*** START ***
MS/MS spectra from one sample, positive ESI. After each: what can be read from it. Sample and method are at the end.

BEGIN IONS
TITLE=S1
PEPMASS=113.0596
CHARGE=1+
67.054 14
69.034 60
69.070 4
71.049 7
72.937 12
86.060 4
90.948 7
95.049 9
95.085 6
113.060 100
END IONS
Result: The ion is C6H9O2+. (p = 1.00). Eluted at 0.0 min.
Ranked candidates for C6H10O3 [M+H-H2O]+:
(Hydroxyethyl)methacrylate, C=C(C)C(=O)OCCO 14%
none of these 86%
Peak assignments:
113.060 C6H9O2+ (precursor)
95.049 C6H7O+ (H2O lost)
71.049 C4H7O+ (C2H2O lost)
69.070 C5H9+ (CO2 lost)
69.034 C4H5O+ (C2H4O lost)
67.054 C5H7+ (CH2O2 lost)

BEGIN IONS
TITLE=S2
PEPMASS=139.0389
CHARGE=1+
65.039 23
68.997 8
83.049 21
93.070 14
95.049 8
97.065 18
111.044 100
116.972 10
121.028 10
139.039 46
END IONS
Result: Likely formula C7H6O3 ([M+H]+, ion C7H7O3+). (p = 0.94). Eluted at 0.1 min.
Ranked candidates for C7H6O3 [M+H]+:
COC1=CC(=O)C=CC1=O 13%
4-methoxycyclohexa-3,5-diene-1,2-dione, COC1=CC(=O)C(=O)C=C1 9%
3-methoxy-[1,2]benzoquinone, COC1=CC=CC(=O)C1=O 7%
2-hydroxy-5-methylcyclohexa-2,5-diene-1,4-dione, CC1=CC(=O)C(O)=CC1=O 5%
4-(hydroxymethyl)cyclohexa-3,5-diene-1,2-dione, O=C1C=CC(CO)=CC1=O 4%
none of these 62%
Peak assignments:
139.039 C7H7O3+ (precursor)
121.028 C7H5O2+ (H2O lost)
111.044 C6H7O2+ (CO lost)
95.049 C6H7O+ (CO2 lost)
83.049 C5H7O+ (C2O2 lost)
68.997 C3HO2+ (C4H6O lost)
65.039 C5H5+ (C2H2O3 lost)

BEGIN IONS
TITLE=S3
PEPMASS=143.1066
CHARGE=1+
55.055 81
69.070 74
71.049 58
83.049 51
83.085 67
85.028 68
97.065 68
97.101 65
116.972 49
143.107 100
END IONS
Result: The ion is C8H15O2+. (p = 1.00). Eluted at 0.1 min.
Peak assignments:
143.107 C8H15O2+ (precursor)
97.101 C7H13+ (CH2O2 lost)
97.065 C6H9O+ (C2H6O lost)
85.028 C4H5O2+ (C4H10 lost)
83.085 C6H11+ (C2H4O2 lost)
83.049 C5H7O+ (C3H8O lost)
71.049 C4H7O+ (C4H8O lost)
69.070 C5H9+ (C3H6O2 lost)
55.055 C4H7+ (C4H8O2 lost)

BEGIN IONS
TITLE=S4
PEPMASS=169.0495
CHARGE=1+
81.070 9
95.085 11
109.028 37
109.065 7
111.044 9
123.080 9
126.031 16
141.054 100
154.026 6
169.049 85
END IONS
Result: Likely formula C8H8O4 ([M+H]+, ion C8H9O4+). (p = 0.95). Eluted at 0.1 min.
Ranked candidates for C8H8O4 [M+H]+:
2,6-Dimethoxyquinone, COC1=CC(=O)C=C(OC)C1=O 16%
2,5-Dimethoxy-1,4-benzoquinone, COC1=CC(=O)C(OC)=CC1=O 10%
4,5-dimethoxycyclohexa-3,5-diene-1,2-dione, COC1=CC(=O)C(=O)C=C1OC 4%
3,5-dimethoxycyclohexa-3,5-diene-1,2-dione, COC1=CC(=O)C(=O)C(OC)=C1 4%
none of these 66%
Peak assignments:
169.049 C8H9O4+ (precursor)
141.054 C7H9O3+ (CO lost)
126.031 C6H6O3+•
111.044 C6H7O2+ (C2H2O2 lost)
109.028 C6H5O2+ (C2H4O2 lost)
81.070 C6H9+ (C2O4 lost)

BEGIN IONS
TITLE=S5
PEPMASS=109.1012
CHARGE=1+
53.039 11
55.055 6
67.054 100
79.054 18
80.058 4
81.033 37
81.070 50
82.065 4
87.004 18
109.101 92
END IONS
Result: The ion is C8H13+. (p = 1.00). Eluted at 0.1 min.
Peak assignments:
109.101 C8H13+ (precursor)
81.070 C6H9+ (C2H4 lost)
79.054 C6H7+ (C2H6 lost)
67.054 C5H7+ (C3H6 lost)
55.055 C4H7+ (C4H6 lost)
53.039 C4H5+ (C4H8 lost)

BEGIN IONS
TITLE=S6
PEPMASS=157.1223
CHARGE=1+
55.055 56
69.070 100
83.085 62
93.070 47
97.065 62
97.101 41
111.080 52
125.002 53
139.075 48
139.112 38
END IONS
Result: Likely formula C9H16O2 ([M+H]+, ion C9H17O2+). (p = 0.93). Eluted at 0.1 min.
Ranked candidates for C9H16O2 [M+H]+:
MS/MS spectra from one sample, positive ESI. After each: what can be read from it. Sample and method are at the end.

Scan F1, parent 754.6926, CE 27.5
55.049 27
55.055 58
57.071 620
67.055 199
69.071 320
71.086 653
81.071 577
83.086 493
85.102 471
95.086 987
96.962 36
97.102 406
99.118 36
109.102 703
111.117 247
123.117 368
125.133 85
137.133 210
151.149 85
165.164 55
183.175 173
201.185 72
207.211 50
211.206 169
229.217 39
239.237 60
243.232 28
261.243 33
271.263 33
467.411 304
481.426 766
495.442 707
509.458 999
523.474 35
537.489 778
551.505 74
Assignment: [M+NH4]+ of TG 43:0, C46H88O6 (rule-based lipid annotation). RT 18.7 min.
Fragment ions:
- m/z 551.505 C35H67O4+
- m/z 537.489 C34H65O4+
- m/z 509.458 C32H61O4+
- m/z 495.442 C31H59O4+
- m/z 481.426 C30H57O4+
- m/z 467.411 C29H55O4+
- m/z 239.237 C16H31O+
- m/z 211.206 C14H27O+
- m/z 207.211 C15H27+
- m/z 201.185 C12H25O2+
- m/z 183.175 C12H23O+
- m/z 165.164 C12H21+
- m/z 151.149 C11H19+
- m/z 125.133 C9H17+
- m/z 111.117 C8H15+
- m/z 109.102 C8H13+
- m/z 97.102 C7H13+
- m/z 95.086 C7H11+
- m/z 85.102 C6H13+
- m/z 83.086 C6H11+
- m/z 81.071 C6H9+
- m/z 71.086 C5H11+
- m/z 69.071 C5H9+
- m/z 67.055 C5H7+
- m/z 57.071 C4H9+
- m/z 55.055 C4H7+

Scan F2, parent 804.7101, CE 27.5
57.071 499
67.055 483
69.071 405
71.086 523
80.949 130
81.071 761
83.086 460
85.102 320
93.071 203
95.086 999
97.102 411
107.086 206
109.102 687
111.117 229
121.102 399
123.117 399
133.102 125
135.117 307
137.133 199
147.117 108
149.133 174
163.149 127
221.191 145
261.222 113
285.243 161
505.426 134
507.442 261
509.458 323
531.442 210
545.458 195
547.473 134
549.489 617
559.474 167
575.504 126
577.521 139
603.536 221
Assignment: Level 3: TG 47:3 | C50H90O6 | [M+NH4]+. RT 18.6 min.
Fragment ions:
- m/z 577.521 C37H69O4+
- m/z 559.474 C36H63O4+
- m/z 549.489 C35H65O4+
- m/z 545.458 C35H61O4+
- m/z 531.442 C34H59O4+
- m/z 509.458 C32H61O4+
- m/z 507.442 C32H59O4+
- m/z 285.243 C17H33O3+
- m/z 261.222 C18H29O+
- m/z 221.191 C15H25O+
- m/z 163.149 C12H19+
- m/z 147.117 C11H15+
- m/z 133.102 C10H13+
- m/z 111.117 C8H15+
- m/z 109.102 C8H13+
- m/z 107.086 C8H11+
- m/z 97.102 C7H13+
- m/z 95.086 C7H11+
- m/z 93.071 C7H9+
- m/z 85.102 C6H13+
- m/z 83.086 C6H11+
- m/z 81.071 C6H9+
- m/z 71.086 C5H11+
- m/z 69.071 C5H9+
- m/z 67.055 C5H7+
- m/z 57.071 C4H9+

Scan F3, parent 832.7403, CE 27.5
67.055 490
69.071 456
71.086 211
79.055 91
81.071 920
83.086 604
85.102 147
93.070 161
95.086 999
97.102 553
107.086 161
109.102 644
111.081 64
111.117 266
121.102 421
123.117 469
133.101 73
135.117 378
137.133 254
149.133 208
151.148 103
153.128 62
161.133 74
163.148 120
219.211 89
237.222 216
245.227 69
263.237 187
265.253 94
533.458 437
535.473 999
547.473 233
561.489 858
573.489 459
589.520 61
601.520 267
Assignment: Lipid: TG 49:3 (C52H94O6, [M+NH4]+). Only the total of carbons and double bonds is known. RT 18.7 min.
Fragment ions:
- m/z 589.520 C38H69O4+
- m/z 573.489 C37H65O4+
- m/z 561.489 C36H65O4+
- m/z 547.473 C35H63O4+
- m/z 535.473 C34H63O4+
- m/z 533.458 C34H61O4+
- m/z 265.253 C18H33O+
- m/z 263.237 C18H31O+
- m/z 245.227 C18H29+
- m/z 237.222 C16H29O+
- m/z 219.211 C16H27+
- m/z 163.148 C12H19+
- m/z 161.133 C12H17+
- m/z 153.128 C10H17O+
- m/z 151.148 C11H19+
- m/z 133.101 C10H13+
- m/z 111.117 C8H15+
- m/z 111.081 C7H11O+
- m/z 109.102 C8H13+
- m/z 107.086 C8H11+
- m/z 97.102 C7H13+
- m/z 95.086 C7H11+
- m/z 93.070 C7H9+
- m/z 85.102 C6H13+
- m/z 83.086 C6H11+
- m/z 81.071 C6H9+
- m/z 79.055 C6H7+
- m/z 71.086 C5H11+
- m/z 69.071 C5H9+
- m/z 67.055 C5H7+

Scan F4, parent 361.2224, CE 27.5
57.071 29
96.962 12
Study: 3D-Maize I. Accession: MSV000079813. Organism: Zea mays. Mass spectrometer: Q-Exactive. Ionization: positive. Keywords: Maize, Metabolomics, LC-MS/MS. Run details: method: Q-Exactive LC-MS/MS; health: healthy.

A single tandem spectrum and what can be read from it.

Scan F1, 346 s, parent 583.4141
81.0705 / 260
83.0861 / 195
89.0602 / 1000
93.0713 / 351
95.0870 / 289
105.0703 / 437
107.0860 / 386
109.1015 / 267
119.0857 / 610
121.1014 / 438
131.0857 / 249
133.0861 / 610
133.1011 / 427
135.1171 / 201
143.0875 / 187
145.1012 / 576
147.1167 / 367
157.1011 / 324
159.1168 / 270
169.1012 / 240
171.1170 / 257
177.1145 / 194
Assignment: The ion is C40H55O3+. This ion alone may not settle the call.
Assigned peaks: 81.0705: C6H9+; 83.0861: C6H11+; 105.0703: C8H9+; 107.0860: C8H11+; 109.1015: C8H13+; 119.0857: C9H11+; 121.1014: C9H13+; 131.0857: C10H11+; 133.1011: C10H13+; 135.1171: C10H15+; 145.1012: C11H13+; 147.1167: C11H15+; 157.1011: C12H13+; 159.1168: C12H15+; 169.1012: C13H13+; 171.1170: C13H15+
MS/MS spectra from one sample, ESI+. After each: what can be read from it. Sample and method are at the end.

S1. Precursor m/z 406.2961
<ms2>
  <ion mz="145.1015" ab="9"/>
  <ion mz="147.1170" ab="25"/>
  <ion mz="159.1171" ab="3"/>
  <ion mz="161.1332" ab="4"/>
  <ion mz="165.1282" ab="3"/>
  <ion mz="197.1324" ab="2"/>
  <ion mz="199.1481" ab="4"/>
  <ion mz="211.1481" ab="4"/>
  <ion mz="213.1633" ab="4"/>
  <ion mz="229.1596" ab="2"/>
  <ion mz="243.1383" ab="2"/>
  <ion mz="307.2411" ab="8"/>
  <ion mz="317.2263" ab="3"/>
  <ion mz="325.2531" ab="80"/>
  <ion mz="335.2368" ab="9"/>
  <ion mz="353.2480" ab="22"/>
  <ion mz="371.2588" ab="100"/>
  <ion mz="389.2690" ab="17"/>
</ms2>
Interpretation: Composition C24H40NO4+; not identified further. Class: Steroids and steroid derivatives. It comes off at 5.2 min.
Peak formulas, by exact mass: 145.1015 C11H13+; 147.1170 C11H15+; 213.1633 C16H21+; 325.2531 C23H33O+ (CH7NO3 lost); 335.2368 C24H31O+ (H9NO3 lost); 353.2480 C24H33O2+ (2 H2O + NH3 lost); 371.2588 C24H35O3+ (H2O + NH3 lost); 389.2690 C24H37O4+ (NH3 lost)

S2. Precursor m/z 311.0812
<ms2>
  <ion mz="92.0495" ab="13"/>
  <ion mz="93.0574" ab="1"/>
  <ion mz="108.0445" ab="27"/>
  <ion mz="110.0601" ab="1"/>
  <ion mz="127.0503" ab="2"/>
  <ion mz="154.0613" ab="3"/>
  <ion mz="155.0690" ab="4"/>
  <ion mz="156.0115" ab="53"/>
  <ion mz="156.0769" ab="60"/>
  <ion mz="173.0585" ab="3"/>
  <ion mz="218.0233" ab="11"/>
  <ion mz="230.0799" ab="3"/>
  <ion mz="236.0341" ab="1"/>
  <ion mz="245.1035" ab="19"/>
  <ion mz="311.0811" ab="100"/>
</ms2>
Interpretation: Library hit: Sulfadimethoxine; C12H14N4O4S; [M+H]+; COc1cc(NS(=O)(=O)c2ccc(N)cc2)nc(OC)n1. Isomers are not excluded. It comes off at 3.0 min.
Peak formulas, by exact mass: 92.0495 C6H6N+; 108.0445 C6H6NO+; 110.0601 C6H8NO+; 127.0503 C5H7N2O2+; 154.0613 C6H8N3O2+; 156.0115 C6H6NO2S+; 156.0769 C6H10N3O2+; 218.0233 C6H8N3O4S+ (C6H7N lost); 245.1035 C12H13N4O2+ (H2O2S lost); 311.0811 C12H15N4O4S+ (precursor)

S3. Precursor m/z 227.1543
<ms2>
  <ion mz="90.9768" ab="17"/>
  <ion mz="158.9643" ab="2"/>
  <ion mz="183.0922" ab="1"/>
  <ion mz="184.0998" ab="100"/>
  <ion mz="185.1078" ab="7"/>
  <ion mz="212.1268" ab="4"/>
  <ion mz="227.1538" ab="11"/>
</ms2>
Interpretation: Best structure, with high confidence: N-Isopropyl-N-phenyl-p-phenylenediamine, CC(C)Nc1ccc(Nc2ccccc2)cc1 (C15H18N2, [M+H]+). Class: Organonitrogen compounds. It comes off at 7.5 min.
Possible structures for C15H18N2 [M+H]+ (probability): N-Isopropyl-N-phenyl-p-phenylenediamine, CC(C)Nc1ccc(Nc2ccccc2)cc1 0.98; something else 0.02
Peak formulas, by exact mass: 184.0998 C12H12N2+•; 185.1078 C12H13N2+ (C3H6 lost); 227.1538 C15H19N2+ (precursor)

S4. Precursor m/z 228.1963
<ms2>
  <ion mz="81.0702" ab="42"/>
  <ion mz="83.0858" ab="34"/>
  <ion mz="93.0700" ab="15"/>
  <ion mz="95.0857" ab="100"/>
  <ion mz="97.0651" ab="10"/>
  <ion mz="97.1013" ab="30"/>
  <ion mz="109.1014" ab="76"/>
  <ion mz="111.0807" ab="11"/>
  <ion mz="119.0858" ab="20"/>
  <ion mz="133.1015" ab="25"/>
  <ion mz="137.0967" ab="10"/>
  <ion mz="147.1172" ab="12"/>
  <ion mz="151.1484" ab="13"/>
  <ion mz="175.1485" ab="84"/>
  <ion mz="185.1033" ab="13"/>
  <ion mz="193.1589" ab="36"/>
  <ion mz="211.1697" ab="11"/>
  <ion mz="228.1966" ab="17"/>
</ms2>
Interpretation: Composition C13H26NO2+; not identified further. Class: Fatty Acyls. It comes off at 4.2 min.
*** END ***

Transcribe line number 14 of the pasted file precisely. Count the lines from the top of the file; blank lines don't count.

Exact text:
95.085 6